New Obama strategy: Beat up poor people

To prove it is "serious" about the deficit, the White House proposes cutting a program that helps pay heating bills


Andrew Leonard
February 10, 2011 5:07AM (UTC)

The Obama administration, reports National Journal's Mark Ambinder, will propose big cuts to a program that provides energy assistance to poor people when it unveils its suggested 2012 budget. "The Low Income Home Energy Assistance Program, or LIHEAP," writes Ambinder, "would see funding drop by about $2.5 billion from an authorized 2009 total of $5.1 billion."

The news is generating a lot of outrage from progressives, in large part because of a paragraph that suggests that the White House wants to gain political advantage from being seen as tough on the most vulnerable Americans -- people who can't afford heating oil during cold winters.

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It's the biggest domestic spending cut disclosed so far, and one that will likely generate the most heat from the president's traditional political allies. That would satisfy the White House, which has a vested interest in convincing Americans that it is serious about budget discipline.

Intriguingly, an updated version of Ambinder's piece changed the wording of the beginning of second sentence from "That would satisfy the White House" to "Such complaints might satisfy the White House." Do you suppose some of the unnamed sources who leaked this story to Ambinder gave him an earful after seeing just how angry the initial reaction to his infelicitous phrasing was turning out to be?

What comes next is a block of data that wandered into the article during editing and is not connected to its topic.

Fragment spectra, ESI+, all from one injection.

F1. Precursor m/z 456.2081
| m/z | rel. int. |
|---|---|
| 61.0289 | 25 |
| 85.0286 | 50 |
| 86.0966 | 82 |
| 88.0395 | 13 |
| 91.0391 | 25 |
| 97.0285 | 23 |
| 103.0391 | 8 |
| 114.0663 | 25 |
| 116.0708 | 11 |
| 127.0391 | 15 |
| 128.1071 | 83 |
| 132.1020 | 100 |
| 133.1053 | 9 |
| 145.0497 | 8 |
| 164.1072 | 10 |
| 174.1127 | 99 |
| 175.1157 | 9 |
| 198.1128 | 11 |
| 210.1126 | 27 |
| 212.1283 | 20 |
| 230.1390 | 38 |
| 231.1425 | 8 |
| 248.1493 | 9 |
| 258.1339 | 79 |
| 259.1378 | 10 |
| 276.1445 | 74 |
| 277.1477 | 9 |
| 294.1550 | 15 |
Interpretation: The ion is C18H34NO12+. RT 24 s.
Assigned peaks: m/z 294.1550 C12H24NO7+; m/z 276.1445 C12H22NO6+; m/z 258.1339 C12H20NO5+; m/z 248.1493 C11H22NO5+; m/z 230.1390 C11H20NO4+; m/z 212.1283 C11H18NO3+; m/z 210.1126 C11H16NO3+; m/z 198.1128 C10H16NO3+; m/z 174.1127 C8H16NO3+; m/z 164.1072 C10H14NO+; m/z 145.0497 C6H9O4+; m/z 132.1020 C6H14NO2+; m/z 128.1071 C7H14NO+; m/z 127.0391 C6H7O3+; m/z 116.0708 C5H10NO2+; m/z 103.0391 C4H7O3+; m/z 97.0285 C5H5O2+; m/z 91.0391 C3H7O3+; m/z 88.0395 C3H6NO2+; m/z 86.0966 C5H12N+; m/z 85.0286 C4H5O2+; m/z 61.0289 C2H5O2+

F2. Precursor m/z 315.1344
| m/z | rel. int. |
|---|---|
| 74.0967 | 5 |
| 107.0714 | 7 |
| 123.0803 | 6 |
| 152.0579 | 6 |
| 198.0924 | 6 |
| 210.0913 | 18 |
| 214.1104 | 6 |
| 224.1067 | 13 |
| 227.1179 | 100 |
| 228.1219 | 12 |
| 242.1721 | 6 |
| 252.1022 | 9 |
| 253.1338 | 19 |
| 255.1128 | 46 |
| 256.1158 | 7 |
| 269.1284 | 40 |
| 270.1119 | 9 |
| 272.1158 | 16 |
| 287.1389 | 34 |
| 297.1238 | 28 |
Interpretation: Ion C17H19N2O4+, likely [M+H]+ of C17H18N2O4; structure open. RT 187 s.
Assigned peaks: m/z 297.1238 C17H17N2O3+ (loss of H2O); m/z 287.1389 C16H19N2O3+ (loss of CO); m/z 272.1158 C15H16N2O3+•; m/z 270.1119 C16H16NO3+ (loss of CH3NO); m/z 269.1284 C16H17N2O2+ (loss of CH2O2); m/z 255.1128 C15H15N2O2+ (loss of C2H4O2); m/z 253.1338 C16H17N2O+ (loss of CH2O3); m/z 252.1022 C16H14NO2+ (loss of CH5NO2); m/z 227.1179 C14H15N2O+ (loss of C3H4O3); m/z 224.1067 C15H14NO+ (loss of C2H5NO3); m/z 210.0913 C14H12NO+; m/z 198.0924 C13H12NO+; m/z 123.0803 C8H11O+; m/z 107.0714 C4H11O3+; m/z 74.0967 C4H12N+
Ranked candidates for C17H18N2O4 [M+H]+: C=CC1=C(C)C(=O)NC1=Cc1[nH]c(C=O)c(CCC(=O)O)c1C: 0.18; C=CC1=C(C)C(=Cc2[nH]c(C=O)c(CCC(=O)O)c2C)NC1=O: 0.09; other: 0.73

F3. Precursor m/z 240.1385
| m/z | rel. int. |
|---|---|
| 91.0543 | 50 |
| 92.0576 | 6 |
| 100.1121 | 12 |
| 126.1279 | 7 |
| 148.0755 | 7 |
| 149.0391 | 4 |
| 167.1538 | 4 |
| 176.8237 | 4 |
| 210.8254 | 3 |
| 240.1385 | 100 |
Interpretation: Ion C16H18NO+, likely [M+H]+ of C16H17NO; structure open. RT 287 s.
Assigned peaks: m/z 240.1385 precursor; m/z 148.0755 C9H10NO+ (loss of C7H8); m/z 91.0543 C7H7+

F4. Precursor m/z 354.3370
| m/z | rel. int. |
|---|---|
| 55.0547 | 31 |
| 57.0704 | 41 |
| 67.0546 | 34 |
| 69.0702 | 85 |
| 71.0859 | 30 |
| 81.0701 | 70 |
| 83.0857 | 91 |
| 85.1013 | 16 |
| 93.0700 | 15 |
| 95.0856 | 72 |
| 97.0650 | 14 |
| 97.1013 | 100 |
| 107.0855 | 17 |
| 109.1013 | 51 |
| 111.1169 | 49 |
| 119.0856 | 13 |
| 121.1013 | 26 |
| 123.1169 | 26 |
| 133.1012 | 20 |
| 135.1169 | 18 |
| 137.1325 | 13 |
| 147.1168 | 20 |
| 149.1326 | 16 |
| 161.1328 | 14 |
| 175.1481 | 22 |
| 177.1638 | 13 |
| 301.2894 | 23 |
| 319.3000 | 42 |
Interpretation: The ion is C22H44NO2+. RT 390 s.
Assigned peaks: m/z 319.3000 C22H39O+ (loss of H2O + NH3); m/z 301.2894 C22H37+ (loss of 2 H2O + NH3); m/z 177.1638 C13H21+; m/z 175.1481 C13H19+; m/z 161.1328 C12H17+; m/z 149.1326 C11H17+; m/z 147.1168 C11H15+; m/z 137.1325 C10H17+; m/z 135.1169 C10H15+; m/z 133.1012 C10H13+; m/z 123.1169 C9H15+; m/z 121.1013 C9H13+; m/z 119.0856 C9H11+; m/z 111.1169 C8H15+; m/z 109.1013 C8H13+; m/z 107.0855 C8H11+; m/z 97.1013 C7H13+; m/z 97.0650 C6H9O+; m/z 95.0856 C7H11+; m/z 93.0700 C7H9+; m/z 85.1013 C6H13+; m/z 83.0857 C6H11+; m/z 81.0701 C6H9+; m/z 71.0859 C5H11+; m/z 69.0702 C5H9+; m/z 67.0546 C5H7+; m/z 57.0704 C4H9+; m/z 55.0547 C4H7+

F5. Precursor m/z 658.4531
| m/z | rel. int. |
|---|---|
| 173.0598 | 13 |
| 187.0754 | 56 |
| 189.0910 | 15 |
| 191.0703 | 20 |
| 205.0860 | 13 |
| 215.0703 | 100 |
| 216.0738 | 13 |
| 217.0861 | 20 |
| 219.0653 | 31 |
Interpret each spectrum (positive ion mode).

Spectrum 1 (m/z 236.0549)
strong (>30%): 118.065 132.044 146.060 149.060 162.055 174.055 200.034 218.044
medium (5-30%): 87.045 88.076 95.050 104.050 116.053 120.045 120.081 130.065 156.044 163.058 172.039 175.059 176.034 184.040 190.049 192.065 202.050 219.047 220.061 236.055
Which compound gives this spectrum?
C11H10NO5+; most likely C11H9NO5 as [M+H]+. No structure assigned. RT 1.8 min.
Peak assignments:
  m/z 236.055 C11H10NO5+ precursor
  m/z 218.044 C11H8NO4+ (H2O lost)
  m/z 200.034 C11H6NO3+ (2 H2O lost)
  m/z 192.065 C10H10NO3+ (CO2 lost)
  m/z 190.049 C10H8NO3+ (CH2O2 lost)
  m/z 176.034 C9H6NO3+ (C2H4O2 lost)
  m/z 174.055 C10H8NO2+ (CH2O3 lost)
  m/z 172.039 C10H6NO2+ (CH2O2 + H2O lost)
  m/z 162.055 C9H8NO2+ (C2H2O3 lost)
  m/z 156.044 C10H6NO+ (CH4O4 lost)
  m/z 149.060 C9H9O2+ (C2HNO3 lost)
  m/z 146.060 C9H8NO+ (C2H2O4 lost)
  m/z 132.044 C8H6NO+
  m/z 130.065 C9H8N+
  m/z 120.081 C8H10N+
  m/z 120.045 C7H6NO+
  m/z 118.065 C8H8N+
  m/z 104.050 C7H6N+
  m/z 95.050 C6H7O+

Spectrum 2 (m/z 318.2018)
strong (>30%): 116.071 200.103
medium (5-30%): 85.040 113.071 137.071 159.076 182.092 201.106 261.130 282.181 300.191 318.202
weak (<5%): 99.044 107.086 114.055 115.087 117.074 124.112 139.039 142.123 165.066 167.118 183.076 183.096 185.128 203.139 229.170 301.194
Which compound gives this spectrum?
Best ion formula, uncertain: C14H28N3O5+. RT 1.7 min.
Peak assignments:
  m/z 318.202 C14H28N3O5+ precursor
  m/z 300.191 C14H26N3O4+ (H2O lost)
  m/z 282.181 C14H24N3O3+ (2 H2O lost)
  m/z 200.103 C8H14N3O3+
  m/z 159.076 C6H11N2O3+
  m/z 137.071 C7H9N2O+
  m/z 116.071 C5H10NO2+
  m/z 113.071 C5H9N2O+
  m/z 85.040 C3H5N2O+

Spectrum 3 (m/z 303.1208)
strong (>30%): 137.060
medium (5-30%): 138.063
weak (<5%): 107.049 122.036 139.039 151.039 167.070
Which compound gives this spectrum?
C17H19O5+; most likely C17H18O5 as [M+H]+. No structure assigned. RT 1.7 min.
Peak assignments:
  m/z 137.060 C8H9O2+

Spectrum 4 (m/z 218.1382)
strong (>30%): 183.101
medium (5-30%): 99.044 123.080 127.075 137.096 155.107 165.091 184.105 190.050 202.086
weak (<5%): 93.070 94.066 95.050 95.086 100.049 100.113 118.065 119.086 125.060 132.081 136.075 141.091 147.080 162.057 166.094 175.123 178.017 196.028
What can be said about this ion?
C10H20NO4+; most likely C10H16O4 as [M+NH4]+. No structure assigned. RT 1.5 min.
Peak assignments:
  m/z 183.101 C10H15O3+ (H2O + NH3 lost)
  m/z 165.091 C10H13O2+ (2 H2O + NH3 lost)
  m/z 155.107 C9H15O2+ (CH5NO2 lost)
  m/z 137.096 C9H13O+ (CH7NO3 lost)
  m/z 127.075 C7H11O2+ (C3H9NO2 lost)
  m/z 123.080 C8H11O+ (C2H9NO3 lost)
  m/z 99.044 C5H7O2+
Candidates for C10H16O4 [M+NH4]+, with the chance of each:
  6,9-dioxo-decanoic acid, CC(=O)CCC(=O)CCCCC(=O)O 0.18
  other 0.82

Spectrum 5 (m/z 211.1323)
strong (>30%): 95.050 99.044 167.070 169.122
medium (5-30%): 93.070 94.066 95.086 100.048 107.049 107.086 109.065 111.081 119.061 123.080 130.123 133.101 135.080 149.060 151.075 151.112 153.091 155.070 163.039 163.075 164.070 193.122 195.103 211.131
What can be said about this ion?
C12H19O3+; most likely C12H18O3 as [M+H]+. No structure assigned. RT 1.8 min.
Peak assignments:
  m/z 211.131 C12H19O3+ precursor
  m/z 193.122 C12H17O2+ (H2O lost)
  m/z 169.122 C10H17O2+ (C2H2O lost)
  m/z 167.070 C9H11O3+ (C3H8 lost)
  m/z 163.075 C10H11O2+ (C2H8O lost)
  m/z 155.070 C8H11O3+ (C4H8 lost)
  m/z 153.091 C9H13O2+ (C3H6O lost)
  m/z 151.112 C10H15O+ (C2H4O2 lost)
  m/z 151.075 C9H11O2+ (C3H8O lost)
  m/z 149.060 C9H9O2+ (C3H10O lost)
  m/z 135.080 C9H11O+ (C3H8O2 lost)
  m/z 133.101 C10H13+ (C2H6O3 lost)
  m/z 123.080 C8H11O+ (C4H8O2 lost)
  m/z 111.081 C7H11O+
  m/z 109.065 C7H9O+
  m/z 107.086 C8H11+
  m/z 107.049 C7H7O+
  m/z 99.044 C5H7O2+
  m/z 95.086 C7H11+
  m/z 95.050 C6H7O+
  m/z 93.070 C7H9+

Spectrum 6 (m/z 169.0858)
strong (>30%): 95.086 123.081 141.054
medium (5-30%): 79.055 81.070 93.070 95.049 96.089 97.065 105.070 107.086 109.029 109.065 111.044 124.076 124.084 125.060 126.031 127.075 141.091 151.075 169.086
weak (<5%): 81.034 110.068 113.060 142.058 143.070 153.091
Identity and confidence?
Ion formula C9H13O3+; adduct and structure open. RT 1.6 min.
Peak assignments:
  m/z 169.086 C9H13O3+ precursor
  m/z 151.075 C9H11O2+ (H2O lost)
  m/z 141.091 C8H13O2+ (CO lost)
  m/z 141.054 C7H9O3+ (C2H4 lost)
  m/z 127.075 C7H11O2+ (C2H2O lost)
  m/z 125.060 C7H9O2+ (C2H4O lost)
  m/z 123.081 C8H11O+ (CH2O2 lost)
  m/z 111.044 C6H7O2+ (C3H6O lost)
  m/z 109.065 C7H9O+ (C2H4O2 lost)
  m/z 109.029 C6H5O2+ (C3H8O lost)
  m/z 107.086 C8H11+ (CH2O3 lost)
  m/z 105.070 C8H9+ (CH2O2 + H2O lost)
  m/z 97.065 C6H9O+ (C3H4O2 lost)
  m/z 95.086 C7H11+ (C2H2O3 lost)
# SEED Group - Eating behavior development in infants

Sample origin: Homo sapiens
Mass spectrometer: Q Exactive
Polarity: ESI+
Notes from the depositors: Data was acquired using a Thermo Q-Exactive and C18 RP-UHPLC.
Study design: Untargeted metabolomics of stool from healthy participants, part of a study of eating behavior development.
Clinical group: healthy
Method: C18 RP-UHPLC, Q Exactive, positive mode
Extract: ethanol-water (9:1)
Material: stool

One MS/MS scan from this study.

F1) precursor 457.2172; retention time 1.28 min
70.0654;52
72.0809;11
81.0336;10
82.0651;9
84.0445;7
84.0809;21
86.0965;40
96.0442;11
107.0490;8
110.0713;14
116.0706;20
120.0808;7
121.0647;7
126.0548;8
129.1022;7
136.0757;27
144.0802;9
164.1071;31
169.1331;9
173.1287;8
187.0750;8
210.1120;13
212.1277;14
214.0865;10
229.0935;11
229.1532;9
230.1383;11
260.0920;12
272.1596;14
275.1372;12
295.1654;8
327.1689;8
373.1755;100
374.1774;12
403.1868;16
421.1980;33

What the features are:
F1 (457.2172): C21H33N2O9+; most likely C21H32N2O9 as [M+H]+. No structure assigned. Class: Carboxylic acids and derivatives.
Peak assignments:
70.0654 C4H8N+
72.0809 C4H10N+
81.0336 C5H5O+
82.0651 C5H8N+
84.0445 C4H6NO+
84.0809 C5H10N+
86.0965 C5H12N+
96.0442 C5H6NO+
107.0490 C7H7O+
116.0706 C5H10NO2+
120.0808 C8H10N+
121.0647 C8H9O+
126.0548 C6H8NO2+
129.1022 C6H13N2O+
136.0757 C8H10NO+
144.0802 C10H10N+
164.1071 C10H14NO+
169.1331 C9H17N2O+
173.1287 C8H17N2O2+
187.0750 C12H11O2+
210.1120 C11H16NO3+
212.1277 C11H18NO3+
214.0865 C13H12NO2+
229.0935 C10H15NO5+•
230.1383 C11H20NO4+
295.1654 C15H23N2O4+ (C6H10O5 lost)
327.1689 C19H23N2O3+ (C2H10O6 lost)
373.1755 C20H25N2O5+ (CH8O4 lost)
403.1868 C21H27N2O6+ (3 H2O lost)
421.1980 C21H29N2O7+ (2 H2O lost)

Mark Thoma has the smart take on this: If the White House wants to convince Americans that it is serious about budget discipline, it should do so by "going after powerful vested interests rather than those least able to defend themselves within the political arena." The White House could redouble its efforts to cut oil company subsidies or repeal tax cuts for the rich, for example. But it won't, because that's too hard.

At first glance, this looks to be yet another instance of completely hamhanded messaging on the White House's part. It's one thing to propose a broad-based set of spending cuts that hits everyone -- it's quite another to selectively leak a targeted hit that slams the sector of society whose interests your party purports to represent, to try and gain street cred with pundits and independent voters. It comes off as simultaneously calculating and dumb, which is not a position any good politician wants to occupy.

But then again, maybe my knee is jerking with the exact twitch of spasmodic anger that the White House was hoping for. If so, congratulations sirs, well played! But I can't imagine that Republicans are doing anything else but laughing. Heartless incompetence is not going to win a budget fight.


Andrew Leonard

Andrew Leonard is a staff writer at Salon. On Twitter, @koxinga21.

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